Nine of the hungriest, most obesity-prone dog breeds
In the list to follow, we’re going to look at the ten dog breeds that are prone to overeating and getting… well, a little fat. If you don’t want to be eaten out of house and home or want to avoid having to restock the pantry every day, you might want to keep these doggos on a short leash.
Scottish Terries don’t have the biggest appetites on this list, but they do have the ability to get chunky fast. That’s all because an underactive thyroid gland which slows down their metabolism. In essence, they don’t burn what they eat very fast, and since they’ve got stumpy legs, they’re not burning many calories through exercise either.
With a short snout, Bulldogs don’t find breathing as easy as other breeds, and they’ll use any excuse to stay on the couch as a result. Besides, a Bulldog loves his food, and he’ll happily eat everything you give him. Try to exercise your Bulldog every day while keeping portion sizes reasonable to prevent weight gain.
Like Bulldogs, Dachshunds aren’t the most active breed around. They’re quite happy sitting around doing nothing. In response, make sure you exercise them regularly. A 30-minute walk is perfect, as they’ve got short legs and can’t walk for hours on end.
The worse they eat, the more lazy they become. With that in mind, feed your Rottweiler high quality food and make exercise a priority. Failing this, they’ll grow depressed and lethargic and pile on the pounds, due in part to an underactive thyroid gland.
These hulking dogs gain weight very easily and absolutely hate exercise. They should be walked regularly, provided you can entice them out the house. To do that, you might need a snack or two on hand, so you’ll have to work hard to get them to stick to an exercise regimen.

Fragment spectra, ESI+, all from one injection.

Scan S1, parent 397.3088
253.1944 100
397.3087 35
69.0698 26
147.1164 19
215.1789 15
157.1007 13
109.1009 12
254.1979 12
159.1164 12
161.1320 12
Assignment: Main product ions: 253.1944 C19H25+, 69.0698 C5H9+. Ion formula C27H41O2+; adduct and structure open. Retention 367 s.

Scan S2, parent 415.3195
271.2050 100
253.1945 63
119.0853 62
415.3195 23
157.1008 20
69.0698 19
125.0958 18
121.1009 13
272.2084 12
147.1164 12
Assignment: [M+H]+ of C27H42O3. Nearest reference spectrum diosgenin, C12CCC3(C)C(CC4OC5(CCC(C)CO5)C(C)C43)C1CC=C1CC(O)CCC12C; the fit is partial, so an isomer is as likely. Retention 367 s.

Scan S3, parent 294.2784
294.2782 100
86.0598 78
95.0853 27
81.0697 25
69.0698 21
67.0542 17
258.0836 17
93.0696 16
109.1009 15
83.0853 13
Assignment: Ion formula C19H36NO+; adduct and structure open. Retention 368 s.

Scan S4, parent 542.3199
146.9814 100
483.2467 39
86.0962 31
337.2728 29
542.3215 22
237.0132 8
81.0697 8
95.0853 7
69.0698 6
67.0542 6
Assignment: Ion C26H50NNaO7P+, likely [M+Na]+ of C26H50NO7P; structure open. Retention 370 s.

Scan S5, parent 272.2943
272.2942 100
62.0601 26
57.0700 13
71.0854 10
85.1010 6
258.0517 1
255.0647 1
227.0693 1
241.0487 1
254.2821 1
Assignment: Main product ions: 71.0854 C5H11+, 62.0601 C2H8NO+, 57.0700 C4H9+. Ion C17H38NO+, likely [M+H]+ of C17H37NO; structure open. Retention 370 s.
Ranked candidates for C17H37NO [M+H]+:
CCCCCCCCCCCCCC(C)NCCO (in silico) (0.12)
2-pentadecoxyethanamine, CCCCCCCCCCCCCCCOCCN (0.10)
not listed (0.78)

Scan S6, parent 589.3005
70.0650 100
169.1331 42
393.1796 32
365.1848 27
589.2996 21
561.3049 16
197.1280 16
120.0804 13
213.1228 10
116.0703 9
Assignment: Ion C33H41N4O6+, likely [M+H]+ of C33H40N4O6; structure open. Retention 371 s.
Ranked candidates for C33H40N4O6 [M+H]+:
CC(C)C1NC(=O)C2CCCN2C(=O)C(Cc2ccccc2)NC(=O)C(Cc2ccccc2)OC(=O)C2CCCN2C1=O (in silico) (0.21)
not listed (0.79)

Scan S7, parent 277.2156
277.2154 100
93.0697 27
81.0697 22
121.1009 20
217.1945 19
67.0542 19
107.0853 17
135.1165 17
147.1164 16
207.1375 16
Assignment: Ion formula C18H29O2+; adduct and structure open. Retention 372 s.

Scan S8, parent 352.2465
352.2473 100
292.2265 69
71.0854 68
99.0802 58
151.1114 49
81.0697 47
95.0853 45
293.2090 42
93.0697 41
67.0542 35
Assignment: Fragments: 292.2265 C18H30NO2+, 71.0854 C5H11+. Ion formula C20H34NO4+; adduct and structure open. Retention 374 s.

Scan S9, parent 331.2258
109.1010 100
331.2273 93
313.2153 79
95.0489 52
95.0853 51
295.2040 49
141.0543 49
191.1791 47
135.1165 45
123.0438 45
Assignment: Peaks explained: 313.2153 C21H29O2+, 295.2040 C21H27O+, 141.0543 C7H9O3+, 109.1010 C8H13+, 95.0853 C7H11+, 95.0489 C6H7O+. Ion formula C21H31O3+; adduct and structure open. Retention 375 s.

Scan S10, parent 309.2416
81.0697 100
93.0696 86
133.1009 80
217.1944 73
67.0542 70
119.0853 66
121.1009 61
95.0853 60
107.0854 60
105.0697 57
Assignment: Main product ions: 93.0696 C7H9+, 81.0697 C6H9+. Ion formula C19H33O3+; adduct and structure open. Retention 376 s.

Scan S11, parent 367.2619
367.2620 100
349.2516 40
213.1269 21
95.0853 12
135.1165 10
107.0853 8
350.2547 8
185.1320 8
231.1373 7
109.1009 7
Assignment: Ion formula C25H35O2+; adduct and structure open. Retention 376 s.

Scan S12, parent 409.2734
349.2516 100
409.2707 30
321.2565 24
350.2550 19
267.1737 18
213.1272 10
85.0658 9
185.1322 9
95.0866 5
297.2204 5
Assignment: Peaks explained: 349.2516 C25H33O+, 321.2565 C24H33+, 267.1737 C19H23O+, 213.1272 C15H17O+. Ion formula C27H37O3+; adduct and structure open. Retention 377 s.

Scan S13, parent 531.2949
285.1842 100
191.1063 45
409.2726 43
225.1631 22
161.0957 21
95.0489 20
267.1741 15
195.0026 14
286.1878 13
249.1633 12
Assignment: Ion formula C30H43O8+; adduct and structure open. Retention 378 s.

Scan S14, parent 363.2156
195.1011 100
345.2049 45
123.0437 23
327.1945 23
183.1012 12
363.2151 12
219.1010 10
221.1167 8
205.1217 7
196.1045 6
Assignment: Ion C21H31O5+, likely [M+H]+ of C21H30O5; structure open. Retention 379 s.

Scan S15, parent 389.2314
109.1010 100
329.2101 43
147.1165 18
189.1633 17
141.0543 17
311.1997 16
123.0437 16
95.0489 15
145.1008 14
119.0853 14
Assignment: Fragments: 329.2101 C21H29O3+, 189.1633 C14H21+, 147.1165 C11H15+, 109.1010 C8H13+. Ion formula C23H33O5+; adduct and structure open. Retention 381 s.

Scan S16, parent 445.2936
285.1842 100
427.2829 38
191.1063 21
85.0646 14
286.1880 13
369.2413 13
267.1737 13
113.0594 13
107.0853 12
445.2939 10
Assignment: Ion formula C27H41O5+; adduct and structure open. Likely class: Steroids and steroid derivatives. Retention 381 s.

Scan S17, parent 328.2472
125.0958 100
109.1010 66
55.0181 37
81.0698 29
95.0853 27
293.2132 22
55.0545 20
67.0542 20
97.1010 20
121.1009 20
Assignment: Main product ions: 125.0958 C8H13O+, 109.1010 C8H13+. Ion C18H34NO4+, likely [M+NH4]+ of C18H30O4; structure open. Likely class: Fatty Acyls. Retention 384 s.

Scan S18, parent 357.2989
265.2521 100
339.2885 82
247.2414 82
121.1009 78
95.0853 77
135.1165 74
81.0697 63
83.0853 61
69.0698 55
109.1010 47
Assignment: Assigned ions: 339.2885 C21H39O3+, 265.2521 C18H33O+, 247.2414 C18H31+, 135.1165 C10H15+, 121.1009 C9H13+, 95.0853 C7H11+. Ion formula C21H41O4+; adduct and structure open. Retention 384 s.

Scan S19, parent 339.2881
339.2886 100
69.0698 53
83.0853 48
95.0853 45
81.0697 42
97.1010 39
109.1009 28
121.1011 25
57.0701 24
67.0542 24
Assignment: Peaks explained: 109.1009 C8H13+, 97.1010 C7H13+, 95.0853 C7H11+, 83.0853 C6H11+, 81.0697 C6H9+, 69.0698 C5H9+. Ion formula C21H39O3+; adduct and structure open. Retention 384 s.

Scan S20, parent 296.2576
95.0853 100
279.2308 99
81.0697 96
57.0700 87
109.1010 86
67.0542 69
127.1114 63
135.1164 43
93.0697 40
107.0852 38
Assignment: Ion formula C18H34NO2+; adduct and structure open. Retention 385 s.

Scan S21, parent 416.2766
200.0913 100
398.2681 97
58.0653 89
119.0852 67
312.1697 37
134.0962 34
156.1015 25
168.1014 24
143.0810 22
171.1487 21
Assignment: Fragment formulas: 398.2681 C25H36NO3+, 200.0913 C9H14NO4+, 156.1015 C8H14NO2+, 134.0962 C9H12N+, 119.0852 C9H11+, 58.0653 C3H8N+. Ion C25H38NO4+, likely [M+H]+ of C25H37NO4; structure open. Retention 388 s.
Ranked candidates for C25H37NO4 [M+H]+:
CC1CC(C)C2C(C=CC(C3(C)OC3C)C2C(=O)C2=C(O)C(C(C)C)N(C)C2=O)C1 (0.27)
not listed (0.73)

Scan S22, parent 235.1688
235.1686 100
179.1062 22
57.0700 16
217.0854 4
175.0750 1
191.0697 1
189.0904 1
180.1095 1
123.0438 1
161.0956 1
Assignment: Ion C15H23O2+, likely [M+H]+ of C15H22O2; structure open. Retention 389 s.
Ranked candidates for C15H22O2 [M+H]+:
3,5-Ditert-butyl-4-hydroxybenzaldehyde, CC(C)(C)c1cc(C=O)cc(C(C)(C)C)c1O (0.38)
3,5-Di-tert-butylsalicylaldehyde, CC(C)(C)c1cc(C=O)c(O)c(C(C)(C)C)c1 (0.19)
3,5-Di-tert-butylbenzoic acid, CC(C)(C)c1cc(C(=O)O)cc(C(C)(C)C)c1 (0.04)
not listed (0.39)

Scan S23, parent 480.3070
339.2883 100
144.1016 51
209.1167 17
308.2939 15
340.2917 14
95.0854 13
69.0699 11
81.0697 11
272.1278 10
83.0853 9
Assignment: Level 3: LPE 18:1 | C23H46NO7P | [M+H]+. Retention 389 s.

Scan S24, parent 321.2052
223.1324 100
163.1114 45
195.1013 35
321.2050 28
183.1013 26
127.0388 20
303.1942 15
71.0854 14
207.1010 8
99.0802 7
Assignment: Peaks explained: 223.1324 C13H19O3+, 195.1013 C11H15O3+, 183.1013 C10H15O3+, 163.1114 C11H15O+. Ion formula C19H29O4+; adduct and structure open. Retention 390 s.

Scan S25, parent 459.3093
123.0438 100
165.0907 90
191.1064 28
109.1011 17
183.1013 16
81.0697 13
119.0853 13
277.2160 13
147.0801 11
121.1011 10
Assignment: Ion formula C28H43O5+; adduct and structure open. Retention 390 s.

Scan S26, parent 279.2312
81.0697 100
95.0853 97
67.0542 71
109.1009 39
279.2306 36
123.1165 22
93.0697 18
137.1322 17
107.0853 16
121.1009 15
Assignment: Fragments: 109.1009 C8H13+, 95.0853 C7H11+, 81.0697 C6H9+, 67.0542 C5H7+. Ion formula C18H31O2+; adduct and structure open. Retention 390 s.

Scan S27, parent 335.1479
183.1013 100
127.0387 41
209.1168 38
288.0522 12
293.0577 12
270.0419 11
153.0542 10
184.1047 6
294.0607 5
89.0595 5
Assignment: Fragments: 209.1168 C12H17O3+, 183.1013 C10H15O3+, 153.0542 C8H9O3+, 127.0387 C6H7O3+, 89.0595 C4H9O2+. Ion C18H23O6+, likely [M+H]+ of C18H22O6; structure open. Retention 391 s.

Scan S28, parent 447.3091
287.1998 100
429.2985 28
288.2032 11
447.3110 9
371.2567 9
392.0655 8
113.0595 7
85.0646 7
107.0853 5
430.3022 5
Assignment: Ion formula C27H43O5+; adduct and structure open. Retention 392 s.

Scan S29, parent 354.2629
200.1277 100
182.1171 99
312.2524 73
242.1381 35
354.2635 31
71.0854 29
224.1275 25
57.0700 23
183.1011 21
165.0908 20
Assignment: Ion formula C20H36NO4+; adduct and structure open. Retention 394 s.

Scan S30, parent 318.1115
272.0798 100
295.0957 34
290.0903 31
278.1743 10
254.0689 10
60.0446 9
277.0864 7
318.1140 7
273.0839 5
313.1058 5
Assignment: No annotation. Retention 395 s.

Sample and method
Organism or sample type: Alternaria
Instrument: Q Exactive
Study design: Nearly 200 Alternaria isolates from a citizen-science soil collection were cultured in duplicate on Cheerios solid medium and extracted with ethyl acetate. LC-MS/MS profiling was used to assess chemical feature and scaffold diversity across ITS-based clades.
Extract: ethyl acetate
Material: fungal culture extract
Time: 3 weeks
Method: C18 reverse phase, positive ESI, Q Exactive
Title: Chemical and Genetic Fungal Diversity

Small in stature, you’ll often see owners carrying Pugs. But these dogs should be walked, not carried, as they have insatiable appetites and an aversion to exercise. Like the Bulldog, they also have a short snout, which means they can struggle with their breathing at times. They’ll take any excuse not to get their steps in as a result, but don’t let that deter you.
The Lab is a family-favorite, but this breed tends to eat their weight in food: and they’re not discerning either. Give them a calorie-controlled, high quality diet and make daily exercise a priority, lest they pile on the pounds.
Because they’re so small, and so light, unnecessary weight can be a real problem for a Chihuahua. You should also resist the urge to carry them all the time, because that limits their calorie expenditure, and only increases the likelihood that they’ll put on weight.
These dogs are bred to work, but quickly fall into bad habits if left idle for too long. A Bassett Hound will eat you out of house and home if you let it, so limit portion sizes and stick to an exercise routine.